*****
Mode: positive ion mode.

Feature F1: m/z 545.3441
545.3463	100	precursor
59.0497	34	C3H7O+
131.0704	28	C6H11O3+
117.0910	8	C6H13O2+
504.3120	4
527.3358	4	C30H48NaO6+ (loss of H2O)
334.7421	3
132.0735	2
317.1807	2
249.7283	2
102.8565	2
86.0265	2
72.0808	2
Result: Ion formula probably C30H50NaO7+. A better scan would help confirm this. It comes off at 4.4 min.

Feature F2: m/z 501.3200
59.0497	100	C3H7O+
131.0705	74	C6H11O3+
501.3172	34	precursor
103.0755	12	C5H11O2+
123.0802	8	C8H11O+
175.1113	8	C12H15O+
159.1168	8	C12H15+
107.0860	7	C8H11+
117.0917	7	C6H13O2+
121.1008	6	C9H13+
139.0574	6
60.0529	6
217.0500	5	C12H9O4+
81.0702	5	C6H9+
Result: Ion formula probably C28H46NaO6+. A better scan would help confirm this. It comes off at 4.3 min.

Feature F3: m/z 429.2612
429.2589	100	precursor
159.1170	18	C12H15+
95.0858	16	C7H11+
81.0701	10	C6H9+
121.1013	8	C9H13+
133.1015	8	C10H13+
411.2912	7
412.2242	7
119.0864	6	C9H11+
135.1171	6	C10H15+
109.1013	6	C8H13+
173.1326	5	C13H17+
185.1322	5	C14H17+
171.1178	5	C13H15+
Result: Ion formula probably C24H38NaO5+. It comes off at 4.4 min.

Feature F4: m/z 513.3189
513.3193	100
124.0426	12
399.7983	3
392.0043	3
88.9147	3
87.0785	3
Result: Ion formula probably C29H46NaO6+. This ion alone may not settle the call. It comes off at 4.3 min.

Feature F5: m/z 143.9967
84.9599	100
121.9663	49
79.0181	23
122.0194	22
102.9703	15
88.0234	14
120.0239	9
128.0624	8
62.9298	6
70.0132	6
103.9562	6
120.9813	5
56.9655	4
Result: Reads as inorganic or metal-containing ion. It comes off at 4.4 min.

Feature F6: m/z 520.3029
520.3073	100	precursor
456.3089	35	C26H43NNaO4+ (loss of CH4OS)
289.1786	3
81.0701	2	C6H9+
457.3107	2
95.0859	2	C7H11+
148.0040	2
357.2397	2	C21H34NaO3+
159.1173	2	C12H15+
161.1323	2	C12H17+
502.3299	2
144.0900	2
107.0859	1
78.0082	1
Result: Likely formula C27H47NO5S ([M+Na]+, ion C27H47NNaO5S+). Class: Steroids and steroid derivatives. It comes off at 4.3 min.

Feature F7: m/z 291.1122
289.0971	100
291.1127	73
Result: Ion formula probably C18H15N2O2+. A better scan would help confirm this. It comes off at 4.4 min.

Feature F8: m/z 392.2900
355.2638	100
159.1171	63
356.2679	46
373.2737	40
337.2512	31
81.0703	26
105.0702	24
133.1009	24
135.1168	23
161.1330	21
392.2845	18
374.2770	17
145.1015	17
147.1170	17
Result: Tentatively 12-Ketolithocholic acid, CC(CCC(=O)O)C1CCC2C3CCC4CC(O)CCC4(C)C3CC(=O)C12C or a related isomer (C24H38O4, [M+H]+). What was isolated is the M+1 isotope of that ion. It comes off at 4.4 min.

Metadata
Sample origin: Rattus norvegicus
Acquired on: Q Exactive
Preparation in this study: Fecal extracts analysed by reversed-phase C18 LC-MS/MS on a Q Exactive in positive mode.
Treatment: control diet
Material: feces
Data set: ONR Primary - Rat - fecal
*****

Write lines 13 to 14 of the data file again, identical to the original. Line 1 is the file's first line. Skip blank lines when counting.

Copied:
102.8565	2
86.0265	2